Acrostic poems are fun to write. You can
Create your own poem by using the simple
Rules found below.
Others and many will enjoy reading your poem and
Seeing your illustration on the bulletin board.
These type of poems are different because rhyming
Is not important.
Choose your words wisely.
Did you know that The Dutch national anthem (The William) is an acrostic! The first letters of its fifteen stanzas spell WILLEM VAN NASSOV, (one of the hereditary titles of William of Orange), defining the main structural characteristic of the acrostic poetic form.
The term Acrostic is derived from the Greek words akros, “at the end,” and stichos, “line.” , and it was first applied to the prophecies of the Erythraean Sibyl, which were written on leaves and arranged so that the initial letters of the leaves always formed a word.
Probably the most famous acrostic was made on the Greek for Jesus Christ, God’s Son, Savior:
ch and th being each one letter in Greek
The initials spell ichthus, Greek for fish; hence the frequent use of the fish by early Christians as a symbol for Jesus.
This type of poems were common among the Greeks of the Alexandrine period as well as with the Latin playwrights Ennuis and Plautus, and we may find some reflections of this ancient heretage in work of famous modern authors like Vladimir Nabokov (in its story “The Vane Sisters“), Lewis Carrol (the final chapter if its “Through the Looking-Glass“) or Edgar Allan Poe in the poem entitled simply “An Acrostic”:
An ACROSTIC by Edgar Allan Poe
Elizabeth it is in vain you say
“Love not” — thou sayest it in so sweet a way:
In vain those words from thee or L. E. L.
Zantippe’s talents had enforced so well:
Ah! if that language from thy heart arise,
Breathe it less gently forth — and veil thine eyes.
Endymion, recollect, when Luna tried
To cure his love — was cured of all beside —
His folly — pride — and passion — for he died.
In this poem (just one of several acrostics Poe wrote for the amusement of female admirers), Zantippe is actually Xanthippe, the wife of the famous Greek philosopher Socrates, that was known for her quick and violent temper.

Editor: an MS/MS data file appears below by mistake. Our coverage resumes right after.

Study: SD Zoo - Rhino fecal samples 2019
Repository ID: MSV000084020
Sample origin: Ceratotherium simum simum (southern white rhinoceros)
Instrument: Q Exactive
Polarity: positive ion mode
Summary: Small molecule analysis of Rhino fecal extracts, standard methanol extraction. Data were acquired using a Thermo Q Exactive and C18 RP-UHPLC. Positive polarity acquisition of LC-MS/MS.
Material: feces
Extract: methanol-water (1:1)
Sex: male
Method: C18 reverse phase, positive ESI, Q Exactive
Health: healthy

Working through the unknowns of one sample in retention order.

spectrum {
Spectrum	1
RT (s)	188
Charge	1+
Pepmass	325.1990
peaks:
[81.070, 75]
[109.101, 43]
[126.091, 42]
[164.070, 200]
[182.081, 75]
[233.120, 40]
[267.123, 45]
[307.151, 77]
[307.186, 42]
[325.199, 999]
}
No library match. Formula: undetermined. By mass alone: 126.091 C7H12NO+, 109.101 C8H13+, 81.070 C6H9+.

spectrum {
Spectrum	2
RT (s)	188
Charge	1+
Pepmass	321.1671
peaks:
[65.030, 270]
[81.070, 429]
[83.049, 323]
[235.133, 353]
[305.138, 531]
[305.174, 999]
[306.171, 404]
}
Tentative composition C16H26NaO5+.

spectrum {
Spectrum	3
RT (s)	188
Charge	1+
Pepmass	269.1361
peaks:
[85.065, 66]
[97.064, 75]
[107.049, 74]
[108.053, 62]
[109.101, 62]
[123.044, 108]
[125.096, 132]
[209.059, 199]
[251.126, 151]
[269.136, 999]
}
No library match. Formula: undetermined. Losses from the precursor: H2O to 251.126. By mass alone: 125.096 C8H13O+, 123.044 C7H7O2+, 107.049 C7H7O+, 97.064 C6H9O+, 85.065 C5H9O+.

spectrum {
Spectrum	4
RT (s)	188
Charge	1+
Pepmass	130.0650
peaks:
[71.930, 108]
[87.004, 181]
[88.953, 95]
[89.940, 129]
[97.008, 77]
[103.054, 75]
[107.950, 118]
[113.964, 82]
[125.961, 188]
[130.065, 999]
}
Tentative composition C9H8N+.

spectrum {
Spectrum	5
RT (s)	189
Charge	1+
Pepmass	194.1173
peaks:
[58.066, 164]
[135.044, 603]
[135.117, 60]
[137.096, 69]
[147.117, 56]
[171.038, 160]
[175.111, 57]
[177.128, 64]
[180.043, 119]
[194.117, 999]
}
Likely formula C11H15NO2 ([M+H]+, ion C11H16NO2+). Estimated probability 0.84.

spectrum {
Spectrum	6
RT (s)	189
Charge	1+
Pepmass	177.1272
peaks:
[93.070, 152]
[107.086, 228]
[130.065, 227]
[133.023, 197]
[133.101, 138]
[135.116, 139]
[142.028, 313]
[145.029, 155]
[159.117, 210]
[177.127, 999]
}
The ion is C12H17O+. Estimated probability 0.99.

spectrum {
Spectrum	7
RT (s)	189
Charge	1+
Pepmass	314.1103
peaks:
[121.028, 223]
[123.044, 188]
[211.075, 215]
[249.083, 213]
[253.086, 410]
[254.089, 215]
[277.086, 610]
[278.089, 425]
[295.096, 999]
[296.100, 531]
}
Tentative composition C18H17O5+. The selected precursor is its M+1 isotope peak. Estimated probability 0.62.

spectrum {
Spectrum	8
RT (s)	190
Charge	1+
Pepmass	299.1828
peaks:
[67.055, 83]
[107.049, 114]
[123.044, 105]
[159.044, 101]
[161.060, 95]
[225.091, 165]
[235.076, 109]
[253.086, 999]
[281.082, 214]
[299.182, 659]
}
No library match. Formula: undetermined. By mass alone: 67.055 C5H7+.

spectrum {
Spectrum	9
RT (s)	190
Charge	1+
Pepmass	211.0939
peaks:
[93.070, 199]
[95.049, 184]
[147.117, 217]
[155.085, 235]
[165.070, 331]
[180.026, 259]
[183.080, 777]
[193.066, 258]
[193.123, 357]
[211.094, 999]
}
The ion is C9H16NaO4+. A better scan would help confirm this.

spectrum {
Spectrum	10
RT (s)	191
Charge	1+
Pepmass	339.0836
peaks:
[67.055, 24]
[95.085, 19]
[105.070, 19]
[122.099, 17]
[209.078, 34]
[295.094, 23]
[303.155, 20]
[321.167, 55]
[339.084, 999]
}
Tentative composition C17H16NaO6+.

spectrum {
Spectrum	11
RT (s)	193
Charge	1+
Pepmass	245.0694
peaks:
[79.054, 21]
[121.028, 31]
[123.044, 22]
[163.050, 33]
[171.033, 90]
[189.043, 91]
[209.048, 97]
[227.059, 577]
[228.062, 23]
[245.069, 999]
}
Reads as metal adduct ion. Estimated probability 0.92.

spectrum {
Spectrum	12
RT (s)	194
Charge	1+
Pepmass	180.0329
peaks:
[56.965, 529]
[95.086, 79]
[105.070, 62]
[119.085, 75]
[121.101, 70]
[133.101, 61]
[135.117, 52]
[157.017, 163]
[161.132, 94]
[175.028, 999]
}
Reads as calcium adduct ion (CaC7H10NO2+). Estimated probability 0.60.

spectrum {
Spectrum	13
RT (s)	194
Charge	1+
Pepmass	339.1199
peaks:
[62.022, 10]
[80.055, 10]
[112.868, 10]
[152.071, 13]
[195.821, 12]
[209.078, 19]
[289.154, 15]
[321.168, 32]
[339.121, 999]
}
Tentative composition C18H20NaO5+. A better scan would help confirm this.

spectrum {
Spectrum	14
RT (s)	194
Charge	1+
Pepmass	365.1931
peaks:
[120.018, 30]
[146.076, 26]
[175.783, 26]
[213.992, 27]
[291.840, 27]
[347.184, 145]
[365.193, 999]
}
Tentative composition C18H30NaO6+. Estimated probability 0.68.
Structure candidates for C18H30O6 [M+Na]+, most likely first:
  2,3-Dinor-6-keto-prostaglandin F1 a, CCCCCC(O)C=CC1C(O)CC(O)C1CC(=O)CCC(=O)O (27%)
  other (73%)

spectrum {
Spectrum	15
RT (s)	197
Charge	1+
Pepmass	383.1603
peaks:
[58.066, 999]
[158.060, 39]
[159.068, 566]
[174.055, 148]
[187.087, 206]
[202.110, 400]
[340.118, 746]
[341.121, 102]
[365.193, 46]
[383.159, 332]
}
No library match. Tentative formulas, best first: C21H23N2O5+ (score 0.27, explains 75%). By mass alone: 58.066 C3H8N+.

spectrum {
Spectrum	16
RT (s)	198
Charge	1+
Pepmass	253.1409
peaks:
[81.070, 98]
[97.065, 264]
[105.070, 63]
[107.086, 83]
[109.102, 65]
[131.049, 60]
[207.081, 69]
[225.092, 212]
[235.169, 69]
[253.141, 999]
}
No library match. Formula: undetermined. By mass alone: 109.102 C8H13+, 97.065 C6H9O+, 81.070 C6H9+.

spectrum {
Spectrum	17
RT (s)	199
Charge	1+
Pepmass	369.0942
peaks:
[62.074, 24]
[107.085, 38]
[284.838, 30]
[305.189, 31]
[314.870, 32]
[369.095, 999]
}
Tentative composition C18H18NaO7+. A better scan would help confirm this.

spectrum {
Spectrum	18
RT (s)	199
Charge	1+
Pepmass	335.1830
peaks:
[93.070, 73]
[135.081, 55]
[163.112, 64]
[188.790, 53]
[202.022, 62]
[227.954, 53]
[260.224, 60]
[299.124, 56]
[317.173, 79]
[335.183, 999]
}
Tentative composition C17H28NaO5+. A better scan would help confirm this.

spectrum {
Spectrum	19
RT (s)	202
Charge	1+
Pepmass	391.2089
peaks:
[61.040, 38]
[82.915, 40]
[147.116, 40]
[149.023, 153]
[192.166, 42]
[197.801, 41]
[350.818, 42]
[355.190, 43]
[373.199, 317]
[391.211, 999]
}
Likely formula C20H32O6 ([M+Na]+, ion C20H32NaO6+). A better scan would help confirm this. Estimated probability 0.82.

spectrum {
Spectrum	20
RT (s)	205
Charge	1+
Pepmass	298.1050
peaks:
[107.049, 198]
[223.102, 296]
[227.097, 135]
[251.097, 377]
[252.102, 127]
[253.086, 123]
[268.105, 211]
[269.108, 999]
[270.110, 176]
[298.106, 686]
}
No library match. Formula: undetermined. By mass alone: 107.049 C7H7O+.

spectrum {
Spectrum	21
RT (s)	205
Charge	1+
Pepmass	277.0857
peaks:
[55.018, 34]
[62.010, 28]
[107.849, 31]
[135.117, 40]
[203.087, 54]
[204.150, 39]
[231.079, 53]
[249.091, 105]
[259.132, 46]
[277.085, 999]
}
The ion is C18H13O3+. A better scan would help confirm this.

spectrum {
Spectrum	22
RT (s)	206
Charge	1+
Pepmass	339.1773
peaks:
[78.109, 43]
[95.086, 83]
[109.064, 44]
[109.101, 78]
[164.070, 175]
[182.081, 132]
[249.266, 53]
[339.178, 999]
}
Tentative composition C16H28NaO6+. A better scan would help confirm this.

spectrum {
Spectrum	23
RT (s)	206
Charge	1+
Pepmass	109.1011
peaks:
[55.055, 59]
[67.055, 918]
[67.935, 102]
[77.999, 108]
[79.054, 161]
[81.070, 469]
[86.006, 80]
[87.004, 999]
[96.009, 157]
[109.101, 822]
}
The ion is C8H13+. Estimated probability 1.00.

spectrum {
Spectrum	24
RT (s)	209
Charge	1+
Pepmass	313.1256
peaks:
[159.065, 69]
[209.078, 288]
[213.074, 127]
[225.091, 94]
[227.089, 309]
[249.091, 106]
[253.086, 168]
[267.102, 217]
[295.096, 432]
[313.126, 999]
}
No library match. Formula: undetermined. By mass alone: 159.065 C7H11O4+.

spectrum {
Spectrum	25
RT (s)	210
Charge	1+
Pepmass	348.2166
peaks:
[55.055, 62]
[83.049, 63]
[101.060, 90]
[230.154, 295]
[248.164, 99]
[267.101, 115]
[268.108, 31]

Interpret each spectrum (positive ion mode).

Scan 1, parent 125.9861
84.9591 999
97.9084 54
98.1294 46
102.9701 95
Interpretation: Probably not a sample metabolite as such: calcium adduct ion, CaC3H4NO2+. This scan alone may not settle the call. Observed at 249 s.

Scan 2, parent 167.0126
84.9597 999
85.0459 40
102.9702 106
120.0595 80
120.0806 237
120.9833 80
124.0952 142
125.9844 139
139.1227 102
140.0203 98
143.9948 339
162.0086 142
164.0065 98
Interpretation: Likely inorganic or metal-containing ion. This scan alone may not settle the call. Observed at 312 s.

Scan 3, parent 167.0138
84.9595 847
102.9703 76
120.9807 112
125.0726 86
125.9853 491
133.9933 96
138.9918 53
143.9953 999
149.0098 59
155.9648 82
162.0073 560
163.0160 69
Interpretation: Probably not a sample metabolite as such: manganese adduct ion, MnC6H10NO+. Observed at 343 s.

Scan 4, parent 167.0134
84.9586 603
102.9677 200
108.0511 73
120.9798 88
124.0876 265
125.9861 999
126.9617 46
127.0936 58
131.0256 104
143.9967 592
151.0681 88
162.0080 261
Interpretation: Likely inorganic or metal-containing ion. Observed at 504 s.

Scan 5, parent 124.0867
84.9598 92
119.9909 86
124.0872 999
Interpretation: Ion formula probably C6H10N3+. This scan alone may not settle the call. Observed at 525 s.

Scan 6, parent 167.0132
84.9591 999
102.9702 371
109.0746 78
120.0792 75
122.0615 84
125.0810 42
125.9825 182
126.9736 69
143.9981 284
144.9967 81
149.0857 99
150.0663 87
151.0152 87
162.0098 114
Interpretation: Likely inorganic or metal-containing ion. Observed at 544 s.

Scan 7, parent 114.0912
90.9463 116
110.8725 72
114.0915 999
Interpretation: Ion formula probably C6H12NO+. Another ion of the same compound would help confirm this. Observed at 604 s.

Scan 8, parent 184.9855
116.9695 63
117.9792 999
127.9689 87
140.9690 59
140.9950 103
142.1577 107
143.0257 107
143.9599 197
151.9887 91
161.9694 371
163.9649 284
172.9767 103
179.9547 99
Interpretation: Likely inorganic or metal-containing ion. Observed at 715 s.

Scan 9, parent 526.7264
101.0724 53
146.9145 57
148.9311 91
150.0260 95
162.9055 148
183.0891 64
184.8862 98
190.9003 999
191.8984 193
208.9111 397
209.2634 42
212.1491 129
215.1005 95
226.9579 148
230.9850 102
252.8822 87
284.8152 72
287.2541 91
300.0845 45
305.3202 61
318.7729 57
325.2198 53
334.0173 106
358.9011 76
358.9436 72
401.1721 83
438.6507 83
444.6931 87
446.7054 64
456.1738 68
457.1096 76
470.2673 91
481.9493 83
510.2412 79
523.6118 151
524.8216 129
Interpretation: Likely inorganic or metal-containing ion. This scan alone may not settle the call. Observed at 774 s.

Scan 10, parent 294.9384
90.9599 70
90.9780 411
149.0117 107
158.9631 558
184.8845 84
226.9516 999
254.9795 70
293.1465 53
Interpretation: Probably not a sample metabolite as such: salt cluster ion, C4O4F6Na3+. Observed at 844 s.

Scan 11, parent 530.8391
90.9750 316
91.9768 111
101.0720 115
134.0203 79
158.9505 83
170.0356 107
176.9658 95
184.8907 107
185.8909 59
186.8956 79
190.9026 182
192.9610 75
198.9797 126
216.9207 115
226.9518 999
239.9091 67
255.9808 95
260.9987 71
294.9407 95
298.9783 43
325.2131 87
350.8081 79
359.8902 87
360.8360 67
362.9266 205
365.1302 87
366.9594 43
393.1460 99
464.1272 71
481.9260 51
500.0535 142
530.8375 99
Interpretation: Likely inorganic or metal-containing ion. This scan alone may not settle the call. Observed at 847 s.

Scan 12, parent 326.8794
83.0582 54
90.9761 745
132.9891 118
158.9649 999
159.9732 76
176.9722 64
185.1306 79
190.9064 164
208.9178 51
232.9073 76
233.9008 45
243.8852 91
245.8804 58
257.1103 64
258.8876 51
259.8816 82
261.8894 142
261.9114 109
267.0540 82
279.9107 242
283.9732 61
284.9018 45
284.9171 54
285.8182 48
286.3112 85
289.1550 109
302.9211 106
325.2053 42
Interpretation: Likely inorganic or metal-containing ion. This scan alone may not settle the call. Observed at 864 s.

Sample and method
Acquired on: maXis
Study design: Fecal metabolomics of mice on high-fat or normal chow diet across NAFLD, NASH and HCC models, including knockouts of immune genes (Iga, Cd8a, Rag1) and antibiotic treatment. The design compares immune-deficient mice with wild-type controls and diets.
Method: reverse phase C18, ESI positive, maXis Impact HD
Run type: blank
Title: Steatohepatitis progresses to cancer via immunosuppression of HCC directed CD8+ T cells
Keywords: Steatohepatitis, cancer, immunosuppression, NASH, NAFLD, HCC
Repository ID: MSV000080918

There can be much more complex acrostics involving for example double and triple acrostics, that occupy an important niche in the history of word puzzles, for it is generally recognized that they were the predecessors to the crossword puzzle.
Probably invented in the 1850’s, the double acrostic was a fad in the latter part of the 19th century. Queen Victoria was believed to be very fond of the double acrostic which, by this time, had evolved from a verse-form into a type of puzzle. This acrostic was supposedly written by her royal hand:
A city in Italy NapleS
A river in Germany
A town in the United States WashingtoN
A town in North America
A town in Holland
The Turkish name of Constantinople
A town in Bothnia
A city in Greece
A circle on the globe
Type of poems in which the first, middle, and last letters of each line spell out the same word or a phrase (in our next example, the name Chantell) in one or a both (vertical) directions. A bit of a challenge to write, but of course it is lots of fun and worth the effort.
CHANTELL by Dave D.
Chantell is full of graCe, a rainbow arC
Her heart radiates tHe essence of birtH
Always looking to cAre, gorgeous ariA
Never has one beeN so helpful and fuN
Tellingly soulful, witTy, and our delighT
Eternally eloquent, Evanescent dovE
Loving, lovely, intelLigent, and surreaL
Listen to her bell toLl, a distant peaL
How to recognize a good acrostic poem? Apart of an imperative of being the great reading experience, good acrostic poems succeed in telling a story that is intriguing and usually a bit humorous at the same time, within the confines of the form.
Weather you are writer or just a fan of poetry, you may find acrostic a great fun to write. It is simple and can be practiced on that train or bus ride to work when we don’t have anything better to do than look out the window. It also reeves up your mind for the day ahead.
You may find more interesting details about this form of poetry here: Acrostic Poems